Badgers and bovine TB
Bovine TB is mainly a disease of cattle but can affect a range of species; there is a significant reservoir of infection in badgers. The disease is transmitted between cattle, between badgers, and between the two species.
The Government has committed, as part of a package of measures, to developing affordable options for a carefully-managed and science-led policy of badger control in areas with high and persistent levels of bovine TB.
- Badger control – culling of badgers - background and evidence
- Chief Scientist Ian Boyd and Chief Vet Nigel Gibbens explain the science behind the badger cull (Guardian)
- 27 February 2013: Natural England has issued authorisation letters to the two pilot areas in West Gloucestershire and West Somerset, confirming the final conditions have been met for culling to go ahead there later this year. At the same time, an area in Dorset will be prepared as a contingency in the event that unforeseen circumstances prevent one of the current areas going ahead.
Areas of England with a high incidence of bovine TB in cattle also tend to have high numbers of badgers, and the scientific evidence demonstrates conclusively that badgers contribute significantly to bovine TB in cattle. This evidence comes from the Randomised Badger Culling Trial (RBCT), in which there were positive and negative changes in the incidence of bovine TB in cattle as a result of badger culling. However, the relationship between bovine TB in badgers and in cattle is highly complex, and the rate of transmission between species is not in direct proportion to badger density.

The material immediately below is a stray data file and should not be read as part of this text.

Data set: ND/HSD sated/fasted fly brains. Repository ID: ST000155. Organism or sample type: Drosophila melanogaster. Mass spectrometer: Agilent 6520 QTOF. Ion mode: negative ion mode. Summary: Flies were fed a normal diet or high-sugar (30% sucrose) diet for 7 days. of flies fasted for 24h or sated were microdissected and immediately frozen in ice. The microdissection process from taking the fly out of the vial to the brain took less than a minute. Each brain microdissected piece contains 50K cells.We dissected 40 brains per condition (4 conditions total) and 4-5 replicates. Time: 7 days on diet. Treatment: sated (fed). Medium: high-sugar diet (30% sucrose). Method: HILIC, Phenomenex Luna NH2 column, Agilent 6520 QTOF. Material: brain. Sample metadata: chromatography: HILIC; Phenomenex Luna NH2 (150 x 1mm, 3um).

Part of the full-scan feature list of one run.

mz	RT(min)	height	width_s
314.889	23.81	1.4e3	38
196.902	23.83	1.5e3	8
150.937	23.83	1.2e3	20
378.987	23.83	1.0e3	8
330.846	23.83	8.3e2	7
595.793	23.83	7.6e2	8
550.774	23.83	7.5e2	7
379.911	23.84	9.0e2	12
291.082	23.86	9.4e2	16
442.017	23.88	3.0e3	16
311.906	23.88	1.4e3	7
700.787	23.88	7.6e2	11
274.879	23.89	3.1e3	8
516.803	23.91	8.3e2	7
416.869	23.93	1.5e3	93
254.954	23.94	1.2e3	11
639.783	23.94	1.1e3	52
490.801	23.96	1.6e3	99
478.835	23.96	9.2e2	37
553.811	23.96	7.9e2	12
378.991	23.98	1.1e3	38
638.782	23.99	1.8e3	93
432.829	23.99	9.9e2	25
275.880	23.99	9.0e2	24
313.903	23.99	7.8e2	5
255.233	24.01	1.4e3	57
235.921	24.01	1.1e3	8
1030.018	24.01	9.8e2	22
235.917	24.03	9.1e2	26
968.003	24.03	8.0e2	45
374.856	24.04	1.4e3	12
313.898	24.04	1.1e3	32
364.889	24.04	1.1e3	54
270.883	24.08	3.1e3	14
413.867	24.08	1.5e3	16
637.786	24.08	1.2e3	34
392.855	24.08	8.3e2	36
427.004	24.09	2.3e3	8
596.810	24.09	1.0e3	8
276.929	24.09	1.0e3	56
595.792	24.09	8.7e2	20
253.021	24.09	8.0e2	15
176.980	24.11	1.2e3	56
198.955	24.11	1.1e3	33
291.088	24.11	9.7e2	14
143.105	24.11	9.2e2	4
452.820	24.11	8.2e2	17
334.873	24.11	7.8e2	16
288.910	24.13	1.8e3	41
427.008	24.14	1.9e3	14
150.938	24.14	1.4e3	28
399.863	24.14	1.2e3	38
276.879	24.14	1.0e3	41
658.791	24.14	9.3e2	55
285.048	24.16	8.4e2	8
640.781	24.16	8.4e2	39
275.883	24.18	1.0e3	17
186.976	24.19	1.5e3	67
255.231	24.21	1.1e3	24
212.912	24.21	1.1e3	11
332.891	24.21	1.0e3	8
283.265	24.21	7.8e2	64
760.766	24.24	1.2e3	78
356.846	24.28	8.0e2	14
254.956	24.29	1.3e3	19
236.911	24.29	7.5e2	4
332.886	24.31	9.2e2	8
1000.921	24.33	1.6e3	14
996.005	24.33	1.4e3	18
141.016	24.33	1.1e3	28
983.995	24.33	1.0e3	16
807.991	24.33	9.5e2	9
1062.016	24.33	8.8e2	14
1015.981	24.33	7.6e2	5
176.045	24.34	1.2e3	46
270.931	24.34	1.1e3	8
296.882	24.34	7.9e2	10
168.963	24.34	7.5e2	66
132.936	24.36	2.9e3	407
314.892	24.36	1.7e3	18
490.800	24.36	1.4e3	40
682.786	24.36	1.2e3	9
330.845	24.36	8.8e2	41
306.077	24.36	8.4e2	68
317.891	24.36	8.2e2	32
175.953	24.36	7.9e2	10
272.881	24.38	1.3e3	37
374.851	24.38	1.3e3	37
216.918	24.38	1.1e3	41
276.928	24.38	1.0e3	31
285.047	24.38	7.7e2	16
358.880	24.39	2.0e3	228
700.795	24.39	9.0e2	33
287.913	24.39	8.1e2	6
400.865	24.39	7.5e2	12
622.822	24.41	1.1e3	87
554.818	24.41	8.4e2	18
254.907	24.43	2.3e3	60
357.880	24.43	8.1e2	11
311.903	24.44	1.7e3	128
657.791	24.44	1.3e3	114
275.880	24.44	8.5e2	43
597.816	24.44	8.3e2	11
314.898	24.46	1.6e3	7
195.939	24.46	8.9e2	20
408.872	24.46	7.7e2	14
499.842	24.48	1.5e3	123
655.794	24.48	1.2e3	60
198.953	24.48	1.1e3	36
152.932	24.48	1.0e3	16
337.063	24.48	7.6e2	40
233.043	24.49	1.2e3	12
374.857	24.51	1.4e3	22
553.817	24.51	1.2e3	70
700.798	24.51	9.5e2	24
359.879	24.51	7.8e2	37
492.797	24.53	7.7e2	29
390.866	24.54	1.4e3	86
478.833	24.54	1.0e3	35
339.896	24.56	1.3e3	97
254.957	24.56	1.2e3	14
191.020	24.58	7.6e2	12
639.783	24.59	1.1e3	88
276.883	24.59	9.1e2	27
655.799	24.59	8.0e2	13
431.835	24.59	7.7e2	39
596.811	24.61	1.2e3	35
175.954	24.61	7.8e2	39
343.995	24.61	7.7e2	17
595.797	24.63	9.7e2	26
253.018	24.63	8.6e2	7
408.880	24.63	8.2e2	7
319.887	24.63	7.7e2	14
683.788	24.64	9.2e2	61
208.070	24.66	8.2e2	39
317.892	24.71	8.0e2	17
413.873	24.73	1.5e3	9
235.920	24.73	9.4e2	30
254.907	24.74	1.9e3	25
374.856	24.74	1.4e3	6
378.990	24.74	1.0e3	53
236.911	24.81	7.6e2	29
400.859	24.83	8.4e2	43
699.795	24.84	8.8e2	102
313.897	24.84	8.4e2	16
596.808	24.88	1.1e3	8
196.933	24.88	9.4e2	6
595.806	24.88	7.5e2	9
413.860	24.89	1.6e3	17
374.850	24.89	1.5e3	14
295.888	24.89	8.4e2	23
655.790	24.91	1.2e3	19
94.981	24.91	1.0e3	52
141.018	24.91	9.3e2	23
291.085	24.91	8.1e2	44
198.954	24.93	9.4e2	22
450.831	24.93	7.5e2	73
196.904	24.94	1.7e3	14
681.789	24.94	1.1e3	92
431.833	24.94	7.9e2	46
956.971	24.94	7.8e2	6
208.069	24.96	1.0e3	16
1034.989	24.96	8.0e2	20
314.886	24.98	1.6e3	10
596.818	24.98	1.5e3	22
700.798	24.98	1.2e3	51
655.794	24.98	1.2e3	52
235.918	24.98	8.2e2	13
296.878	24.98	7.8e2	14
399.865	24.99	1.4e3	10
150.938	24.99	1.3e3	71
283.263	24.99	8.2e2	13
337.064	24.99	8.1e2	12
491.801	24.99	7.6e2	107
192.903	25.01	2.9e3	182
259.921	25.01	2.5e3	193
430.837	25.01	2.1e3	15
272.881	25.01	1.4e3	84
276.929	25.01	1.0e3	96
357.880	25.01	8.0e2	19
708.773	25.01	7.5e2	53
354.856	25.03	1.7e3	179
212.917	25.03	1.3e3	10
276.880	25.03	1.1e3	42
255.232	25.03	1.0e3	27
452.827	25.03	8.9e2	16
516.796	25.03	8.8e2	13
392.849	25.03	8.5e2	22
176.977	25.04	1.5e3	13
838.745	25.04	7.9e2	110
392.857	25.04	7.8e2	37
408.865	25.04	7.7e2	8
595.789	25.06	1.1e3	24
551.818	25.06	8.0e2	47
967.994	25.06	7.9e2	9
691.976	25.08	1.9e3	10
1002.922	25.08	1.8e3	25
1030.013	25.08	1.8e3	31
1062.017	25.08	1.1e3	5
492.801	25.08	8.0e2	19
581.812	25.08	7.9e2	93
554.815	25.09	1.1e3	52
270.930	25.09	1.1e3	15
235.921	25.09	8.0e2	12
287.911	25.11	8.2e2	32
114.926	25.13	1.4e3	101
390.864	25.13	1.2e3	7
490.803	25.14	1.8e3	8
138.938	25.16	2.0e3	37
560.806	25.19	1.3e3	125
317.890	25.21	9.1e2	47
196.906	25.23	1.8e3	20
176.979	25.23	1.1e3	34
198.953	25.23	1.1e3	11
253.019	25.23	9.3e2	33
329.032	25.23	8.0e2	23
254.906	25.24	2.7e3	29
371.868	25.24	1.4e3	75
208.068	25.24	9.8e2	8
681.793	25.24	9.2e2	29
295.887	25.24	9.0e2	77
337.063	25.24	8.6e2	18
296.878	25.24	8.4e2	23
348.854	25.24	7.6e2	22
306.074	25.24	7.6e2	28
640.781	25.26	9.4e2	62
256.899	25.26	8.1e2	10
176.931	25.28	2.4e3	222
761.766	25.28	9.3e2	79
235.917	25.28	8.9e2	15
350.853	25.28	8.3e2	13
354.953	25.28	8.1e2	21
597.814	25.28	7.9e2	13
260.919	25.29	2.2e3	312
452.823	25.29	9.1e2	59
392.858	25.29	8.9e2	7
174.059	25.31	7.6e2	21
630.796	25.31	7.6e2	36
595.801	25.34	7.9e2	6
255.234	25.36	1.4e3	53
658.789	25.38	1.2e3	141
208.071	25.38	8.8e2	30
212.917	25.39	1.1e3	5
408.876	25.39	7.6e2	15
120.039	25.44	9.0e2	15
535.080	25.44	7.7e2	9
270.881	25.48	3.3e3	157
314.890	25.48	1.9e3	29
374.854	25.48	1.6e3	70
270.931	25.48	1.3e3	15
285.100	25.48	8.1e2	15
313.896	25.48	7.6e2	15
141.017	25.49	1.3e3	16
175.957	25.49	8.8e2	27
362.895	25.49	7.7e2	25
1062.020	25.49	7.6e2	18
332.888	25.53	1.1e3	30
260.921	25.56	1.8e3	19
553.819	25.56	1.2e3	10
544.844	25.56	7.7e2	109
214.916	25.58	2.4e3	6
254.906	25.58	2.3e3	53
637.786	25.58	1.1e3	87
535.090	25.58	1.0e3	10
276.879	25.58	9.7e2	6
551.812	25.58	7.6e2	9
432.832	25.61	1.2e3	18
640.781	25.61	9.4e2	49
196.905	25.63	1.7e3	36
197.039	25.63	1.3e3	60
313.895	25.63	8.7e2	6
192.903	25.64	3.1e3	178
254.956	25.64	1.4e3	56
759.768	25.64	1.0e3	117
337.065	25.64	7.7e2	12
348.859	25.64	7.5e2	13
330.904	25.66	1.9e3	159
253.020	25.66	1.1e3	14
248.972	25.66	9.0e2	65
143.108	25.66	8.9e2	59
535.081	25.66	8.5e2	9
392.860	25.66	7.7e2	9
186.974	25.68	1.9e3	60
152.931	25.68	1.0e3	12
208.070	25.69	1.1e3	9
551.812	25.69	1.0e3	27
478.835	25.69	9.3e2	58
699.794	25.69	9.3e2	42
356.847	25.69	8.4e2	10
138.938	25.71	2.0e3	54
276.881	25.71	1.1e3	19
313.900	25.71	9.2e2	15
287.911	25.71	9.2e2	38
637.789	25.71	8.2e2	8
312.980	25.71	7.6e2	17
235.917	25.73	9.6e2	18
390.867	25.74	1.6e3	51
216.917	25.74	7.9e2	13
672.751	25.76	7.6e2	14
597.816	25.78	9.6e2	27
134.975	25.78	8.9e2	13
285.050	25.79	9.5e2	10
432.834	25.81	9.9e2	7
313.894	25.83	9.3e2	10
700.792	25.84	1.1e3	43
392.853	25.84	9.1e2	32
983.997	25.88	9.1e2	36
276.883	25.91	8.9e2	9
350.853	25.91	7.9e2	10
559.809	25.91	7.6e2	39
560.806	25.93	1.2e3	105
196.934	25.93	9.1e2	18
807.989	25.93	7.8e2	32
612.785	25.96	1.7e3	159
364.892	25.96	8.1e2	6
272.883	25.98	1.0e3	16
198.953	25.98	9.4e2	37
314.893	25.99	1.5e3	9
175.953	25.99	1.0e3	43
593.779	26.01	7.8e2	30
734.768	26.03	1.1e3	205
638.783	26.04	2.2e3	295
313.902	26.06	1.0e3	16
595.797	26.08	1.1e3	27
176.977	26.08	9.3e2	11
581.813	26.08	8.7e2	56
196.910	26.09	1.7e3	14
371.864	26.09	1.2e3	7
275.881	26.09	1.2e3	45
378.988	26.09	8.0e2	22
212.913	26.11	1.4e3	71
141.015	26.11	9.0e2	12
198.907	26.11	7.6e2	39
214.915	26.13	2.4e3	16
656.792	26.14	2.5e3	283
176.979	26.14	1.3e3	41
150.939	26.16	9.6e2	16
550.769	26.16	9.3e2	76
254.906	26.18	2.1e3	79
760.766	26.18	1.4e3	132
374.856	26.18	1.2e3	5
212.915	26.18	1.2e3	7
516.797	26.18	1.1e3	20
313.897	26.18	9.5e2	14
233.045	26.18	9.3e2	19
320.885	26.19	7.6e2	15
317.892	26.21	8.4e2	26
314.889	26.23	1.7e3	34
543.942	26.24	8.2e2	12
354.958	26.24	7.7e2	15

Badger control policy
On 19 July 2011, the then Secretary of State announced that she was strongly minded to allow culling, carried out by groups of farmers and landowners, as part of a science-led and carefully managed policy of badger control.
However, before a decision was made on whether to grant licences to permit the controlled removal of badgers, we needed to be sure that we could address a number of important issues that were raised during the 2010 public consultation. We therefore consulted on draft Guidance to Natural England. This guidance set out in detail how Natural England would exercise its function to issue licences to allow the controlled culling and/or vaccination of badgers in areas of high incidence of bovine TB in cattle in a carefully regulated way for the purpose of controlling the spread of the disease, if a decision were made to permit culling.
Previous public consultation on the Government’s approach to tackling the disease and badger control policy ran from 15 September 2010 and concluded on 8 December 2010.
Badger control training course guidance
Guidance for those running training courses has been published. Course providers must show they have the relevant skills and experience to run and assess this specialist course.
- Establishing and running a badger culling training course and assessing competence: minimum course requirements
Badger protection legislation
Summary of the Protection of Badgers Act 1992
The 1992 Act makes it an offence to:
- kill, injure or take a badger
- cruelly ill-treat any badger
- interfere with a badger sett
Under the 1992 Act, licences may be granted by the Agricultural Departments (in England, this is Defra; in Wales, the National Assembly for Wales Agriculture Department; and in Scotland, the Scottish Executive Environment and Rural Affairs Department) for the following purposes;
a) to interfere with badger setts for the purpose of:
- any agricultural or forestry operation;
- any operation to maintain or improve any existing watercourse or drainage works, or to construct new works required for the drainage of land, including works of defence against seawater or tidal water;
- controlling foxes in order to protect livestock and penned game.
b) to kill or take badgers or to interfere with their setts for the purpose of;
- preventing serious damage to land, crops, poultry or any other form of property;
- preventing the spread of disease.
In England all licences regarding badgers are, in practice, granted by Natural England, either as the licensing Authority themselves or on behalf of the Secretary of State, depending on the purpose of the licence.